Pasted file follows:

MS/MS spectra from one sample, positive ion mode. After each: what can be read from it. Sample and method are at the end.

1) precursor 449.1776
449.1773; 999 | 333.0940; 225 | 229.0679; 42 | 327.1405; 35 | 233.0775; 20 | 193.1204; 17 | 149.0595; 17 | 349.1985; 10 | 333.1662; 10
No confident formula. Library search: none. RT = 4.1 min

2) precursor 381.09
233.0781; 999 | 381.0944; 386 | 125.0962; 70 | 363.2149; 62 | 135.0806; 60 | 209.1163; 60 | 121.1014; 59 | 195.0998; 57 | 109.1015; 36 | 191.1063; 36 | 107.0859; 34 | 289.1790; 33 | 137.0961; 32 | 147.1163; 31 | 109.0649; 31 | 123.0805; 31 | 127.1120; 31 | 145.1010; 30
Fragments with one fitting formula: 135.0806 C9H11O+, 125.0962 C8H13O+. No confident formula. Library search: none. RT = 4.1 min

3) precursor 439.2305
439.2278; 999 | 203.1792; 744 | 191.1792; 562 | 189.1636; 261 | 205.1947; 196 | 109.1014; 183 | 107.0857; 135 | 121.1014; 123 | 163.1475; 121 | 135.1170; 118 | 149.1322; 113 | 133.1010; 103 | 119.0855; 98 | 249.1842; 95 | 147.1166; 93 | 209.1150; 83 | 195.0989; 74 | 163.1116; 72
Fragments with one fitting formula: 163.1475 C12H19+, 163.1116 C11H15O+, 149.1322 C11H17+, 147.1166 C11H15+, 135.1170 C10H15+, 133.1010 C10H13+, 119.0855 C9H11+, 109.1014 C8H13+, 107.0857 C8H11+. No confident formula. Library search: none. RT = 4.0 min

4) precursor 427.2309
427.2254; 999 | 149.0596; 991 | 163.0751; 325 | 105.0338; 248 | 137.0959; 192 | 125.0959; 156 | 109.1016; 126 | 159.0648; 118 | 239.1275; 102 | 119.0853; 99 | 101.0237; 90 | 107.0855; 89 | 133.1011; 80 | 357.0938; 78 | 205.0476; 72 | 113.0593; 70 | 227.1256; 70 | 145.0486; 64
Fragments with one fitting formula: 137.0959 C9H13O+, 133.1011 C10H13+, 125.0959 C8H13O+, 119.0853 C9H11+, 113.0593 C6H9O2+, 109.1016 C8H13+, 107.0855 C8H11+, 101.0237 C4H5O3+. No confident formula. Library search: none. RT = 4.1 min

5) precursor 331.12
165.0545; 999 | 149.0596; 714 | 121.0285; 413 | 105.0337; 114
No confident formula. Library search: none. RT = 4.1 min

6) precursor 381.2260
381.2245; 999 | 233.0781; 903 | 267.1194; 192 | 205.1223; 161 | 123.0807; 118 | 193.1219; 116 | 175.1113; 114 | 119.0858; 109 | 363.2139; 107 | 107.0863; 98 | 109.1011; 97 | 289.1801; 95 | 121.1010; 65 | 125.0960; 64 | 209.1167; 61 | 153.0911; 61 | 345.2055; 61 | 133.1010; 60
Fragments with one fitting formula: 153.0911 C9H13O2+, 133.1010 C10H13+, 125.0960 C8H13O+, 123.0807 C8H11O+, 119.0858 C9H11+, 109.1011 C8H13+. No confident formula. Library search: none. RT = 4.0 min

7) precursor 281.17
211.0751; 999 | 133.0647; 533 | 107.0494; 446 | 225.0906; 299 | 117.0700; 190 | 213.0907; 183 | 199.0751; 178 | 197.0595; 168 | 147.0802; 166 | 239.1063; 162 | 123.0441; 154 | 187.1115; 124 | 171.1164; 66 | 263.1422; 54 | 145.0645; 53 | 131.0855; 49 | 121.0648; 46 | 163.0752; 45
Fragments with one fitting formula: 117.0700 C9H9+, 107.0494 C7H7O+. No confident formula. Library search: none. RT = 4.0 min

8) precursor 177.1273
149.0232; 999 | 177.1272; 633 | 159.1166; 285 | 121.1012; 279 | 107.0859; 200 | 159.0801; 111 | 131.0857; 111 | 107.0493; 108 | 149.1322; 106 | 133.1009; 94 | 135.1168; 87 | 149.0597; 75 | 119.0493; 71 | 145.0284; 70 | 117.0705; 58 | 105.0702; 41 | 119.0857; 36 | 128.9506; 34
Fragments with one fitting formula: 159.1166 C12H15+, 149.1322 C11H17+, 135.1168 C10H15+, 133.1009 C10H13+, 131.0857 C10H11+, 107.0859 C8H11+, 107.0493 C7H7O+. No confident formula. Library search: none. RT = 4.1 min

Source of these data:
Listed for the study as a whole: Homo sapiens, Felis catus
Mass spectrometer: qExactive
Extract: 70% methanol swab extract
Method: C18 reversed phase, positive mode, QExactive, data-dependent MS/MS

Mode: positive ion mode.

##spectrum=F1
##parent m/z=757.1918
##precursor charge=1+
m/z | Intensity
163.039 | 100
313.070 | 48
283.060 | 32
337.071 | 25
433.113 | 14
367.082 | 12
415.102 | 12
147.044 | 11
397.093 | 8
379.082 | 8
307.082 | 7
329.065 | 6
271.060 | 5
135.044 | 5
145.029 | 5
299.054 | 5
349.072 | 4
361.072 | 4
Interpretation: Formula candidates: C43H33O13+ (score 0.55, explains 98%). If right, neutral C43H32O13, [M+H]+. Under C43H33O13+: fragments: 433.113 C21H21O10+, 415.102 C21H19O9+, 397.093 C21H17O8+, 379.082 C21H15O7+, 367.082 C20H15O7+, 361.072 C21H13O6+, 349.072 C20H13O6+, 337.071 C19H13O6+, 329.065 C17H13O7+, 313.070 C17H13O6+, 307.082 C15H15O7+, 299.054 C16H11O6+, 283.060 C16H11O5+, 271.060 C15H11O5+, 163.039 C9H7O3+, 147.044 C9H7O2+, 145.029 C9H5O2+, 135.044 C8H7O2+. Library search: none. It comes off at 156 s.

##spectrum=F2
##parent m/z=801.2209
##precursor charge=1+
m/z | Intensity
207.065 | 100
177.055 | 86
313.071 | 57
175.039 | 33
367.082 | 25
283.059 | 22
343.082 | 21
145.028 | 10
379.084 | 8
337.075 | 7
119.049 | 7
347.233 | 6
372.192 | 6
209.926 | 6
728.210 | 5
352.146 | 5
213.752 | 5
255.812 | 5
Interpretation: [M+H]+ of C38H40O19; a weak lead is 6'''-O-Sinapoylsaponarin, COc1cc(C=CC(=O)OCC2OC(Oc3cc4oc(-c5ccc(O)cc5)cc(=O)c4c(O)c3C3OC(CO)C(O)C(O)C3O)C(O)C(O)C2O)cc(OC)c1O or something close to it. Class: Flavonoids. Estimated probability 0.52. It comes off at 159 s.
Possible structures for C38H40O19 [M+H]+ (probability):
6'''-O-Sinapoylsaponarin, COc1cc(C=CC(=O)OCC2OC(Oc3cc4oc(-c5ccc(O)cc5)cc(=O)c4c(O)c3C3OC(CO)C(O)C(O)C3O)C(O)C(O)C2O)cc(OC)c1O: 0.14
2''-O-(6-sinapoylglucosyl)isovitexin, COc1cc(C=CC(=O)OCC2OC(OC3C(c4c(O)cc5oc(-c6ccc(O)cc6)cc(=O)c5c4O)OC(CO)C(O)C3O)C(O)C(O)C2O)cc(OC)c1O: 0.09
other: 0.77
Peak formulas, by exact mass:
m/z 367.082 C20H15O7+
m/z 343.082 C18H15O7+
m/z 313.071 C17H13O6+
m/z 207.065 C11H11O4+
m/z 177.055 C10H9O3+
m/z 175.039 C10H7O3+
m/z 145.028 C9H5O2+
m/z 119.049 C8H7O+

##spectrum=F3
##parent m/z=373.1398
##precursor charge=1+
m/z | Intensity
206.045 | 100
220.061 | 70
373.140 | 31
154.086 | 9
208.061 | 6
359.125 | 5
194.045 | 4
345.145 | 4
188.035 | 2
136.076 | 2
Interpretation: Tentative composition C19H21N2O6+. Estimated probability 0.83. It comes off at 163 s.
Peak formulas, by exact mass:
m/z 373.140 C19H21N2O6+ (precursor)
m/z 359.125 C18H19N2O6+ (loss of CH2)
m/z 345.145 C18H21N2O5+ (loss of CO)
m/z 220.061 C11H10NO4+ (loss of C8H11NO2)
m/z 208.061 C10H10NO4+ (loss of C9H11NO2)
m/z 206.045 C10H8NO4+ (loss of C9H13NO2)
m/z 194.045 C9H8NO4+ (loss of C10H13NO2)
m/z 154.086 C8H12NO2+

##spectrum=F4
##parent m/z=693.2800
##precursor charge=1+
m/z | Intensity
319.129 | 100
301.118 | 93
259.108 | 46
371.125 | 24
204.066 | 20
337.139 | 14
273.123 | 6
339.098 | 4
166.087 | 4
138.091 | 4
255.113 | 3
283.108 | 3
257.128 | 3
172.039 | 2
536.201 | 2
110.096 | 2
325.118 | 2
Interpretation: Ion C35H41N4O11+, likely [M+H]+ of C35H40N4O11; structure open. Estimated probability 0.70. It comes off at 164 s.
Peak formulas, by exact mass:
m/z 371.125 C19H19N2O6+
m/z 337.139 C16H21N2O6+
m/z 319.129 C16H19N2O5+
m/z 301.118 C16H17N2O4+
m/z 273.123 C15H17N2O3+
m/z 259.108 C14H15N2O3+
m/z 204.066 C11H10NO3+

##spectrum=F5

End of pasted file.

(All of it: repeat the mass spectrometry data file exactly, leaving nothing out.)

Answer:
MS/MS spectra from one sample, positive ion mode. After each: what can be read from it. Sample and method are at the end.

1) precursor 449.1776
449.1773; 999 | 333.0940; 225 | 229.0679; 42 | 327.1405; 35 | 233.0775; 20 | 193.1204; 17 | 149.0595; 17 | 349.1985; 10 | 333.1662; 10
No confident formula. Library search: none. RT = 4.1 min

2) precursor 381.09
233.0781; 999 | 381.0944; 386 | 125.0962; 70 | 363.2149; 62 | 135.0806; 60 | 209.1163; 60 | 121.1014; 59 | 195.0998; 57 | 109.1015; 36 | 191.1063; 36 | 107.0859; 34 | 289.1790; 33 | 137.0961; 32 | 147.1163; 31 | 109.0649; 31 | 123.0805; 31 | 127.1120; 31 | 145.1010; 30
Fragments with one fitting formula: 135.0806 C9H11O+, 125.0962 C8H13O+. No confident formula. Library search: none. RT = 4.1 min

3) precursor 439.2305
439.2278; 999 | 203.1792; 744 | 191.1792; 562 | 189.1636; 261 | 205.1947; 196 | 109.1014; 183 | 107.0857; 135 | 121.1014; 123 | 163.1475; 121 | 135.1170; 118 | 149.1322; 113 | 133.1010; 103 | 119.0855; 98 | 249.1842; 95 | 147.1166; 93 | 209.1150; 83 | 195.0989; 74 | 163.1116; 72
Fragments with one fitting formula: 163.1475 C12H19+, 163.1116 C11H15O+, 149.1322 C11H17+, 147.1166 C11H15+, 135.1170 C10H15+, 133.1010 C10H13+, 119.0855 C9H11+, 109.1014 C8H13+, 107.0857 C8H11+. No confident formula. Library search: none. RT = 4.0 min

4) precursor 427.2309
427.2254; 999 | 149.0596; 991 | 163.0751; 325 | 105.0338; 248 | 137.0959; 192 | 125.0959; 156 | 109.1016; 126 | 159.0648; 118 | 239.1275; 102 | 119.0853; 99 | 101.0237; 90 | 107.0855; 89 | 133.1011; 80 | 357.0938; 78 | 205.0476; 72 | 113.0593; 70 | 227.1256; 70 | 145.0486; 64
Fragments with one fitting formula: 137.0959 C9H13O+, 133.1011 C10H13+, 125.0959 C8H13O+, 119.0853 C9H11+, 113.0593 C6H9O2+, 109.1016 C8H13+, 107.0855 C8H11+, 101.0237 C4H5O3+. No confident formula. Library search: none. RT = 4.1 min

5) precursor 331.12
165.0545; 999 | 149.0596; 714 | 121.0285; 413 | 105.0337; 114
No confident formula. Library search: none. RT = 4.1 min

6) precursor 381.2260
381.2245; 999 | 233.0781; 903 | 267.1194; 192 | 205.1223; 161 | 123.0807; 118 | 193.1219; 116 | 175.1113; 114 | 119.0858; 109 | 363.2139; 107 | 107.0863; 98 | 109.1011; 97 | 289.1801; 95 | 121.1010; 65 | 125.0960; 64 | 209.1167; 61 | 153.0911; 61 | 345.2055; 61 | 133.1010; 60
Fragments with one fitting formula: 153.0911 C9H13O2+, 133.1010 C10H13+, 125.0960 C8H13O+, 123.0807 C8H11O+, 119.0858 C9H11+, 109.1011 C8H13+. No confident formula. Library search: none. RT = 4.0 min

7) precursor 281.17
211.0751; 999 | 133.0647; 533 | 107.0494; 446 | 225.0906; 299 | 117.0700; 190 | 213.0907; 183 | 199.0751; 178 | 197.0595; 168 | 147.0802; 166 | 239.1063; 162 | 123.0441; 154 | 187.1115; 124 | 171.1164; 66 | 263.1422; 54 | 145.0645; 53 | 131.0855; 49 | 121.0648; 46 | 163.0752; 45
Fragments with one fitting formula: 117.0700 C9H9+, 107.0494 C7H7O+. No confident formula. Library search: none. RT = 4.0 min

8) precursor 177.1273
149.0232; 999 | 177.1272; 633 | 159.1166; 285 | 121.1012; 279 | 107.0859; 200 | 159.0801; 111 | 131.0857; 111 | 107.0493; 108 | 149.1322; 106 | 133.1009; 94 | 135.1168; 87 | 149.0597; 75 | 119.0493; 71 | 145.0284; 70 | 117.0705; 58 | 105.0702; 41 | 119.0857; 36 | 128.9506; 34
Fragments with one fitting formula: 159.1166 C12H15+, 149.1322 C11H17+, 135.1168 C10H15+, 133.1009 C10H13+, 131.0857 C10H11+, 107.0859 C8H11+, 107.0493 C7H7O+. No confident formula. Library search: none. RT = 4.1 min

Source of these data:
Listed for the study as a whole: Homo sapiens, Felis catus
Mass spectrometer: qExactive
Extract: 70% methanol swab extract
Method: C18 reversed phase, positive mode, QExactive, data-dependent MS/MS

Mode: positive ion mode.

##spectrum=F1
##parent m/z=757.1918
##precursor charge=1+
m/z | Intensity
163.039 | 100
313.070 | 48
283.060 | 32
337.071 | 25
433.113 | 14
367.082 | 12
415.102 | 12
147.044 | 11
397.093 | 8
379.082 | 8
307.082 | 7
329.065 | 6
271.060 | 5
135.044 | 5
145.029 | 5
299.054 | 5
349.072 | 4
361.072 | 4
Interpretation: Formula candidates: C43H33O13+ (score 0.55, explains 98%). If right, neutral C43H32O13, [M+H]+. Under C43H33O13+: fragments: 433.113 C21H21O10+, 415.102 C21H19O9+, 397.093 C21H17O8+, 379.082 C21H15O7+, 367.082 C20H15O7+, 361.072 C21H13O6+, 349.072 C20H13O6+, 337.071 C19H13O6+, 329.065 C17H13O7+, 313.070 C17H13O6+, 307.082 C15H15O7+, 299.054 C16H11O6+, 283.060 C16H11O5+, 271.060 C15H11O5+, 163.039 C9H7O3+, 147.044 C9H7O2+, 145.029 C9H5O2+, 135.044 C8H7O2+. Library search: none. It comes off at 156 s.

##spectrum=F2
##parent m/z=801.2209
##precursor charge=1+
m/z | Intensity
207.065 | 100
177.055 | 86
313.071 | 57
175.039 | 33
367.082 | 25
283.059 | 22
343.082 | 21
145.028 | 10
379.084 | 8
337.075 | 7
119.049 | 7
347.233 | 6
372.192 | 6
209.926 | 6
728.210 | 5
352.146 | 5
213.752 | 5
255.812 | 5
Interpretation: [M+H]+ of C38H40O19; a weak lead is 6'''-O-Sinapoylsaponarin, COc1cc(C=CC(=O)OCC2OC(Oc3cc4oc(-c5ccc(O)cc5)cc(=O)c4c(O)c3C3OC(CO)C(O)C(O)C3O)C(O)C(O)C2O)cc(OC)c1O or something close to it. Class: Flavonoids. Estimated probability 0.52. It comes off at 159 s.
Possible structures for C38H40O19 [M+H]+ (probability):
6'''-O-Sinapoylsaponarin, COc1cc(C=CC(=O)OCC2OC(Oc3cc4oc(-c5ccc(O)cc5)cc(=O)c4c(O)c3C3OC(CO)C(O)C(O)C3O)C(O)C(O)C2O)cc(OC)c1O: 0.14
2''-O-(6-sinapoylglucosyl)isovitexin, COc1cc(C=CC(=O)OCC2OC(OC3C(c4c(O)cc5oc(-c6ccc(O)cc6)cc(=O)c5c4O)OC(CO)C(O)C3O)C(O)C(O)C2O)cc(OC)c1O: 0.09
other: 0.77
Peak formulas, by exact mass:
m/z 367.082 C20H15O7+
m/z 343.082 C18H15O7+
m/z 313.071 C17H13O6+
m/z 207.065 C11H11O4+
m/z 177.055 C10H9O3+
m/z 175.039 C10H7O3+
m/z 145.028 C9H5O2+
m/z 119.049 C8H7O+

##spectrum=F3
##parent m/z=373.1398
##precursor charge=1+
m/z | Intensity
206.045 | 100
220.061 | 70
373.140 | 31
154.086 | 9
208.061 | 6
359.125 | 5
194.045 | 4
345.145 | 4
188.035 | 2
136.076 | 2
Interpretation: Tentative composition C19H21N2O6+. Estimated probability 0.83. It comes off at 163 s.
Peak formulas, by exact mass:
m/z 373.140 C19H21N2O6+ (precursor)
m/z 359.125 C18H19N2O6+ (loss of CH2)
m/z 345.145 C18H21N2O5+ (loss of CO)
m/z 220.061 C11H10NO4+ (loss of C8H11NO2)
m/z 208.061 C10H10NO4+ (loss of C9H11NO2)
m/z 206.045 C10H8NO4+ (loss of C9H13NO2)
m/z 194.045 C9H8NO4+ (loss of C10H13NO2)
m/z 154.086 C8H12NO2+

##spectrum=F4
##parent m/z=693.2800
##precursor charge=1+
m/z | Intensity
319.129 | 100
301.118 | 93
259.108 | 46
371.125 | 24
204.066 | 20
337.139 | 14
273.123 | 6
339.098 | 4
166.087 | 4
138.091 | 4
255.113 | 3
283.108 | 3
257.128 | 3
172.039 | 2
536.201 | 2
110.096 | 2
325.118 | 2
Interpretation: Ion C35H41N4O11+, likely [M+H]+ of C35H40N4O11; structure open. Estimated probability 0.70. It comes off at 164 s.
Peak formulas, by exact mass:
m/z 371.125 C19H19N2O6+
m/z 337.139 C16H21N2O6+
m/z 319.129 C16H19N2O5+
m/z 301.118 C16H17N2O4+
m/z 273.123 C15H17N2O3+
m/z 259.108 C14H15N2O3+
m/z 204.066 C11H10NO3+

##spectrum=F5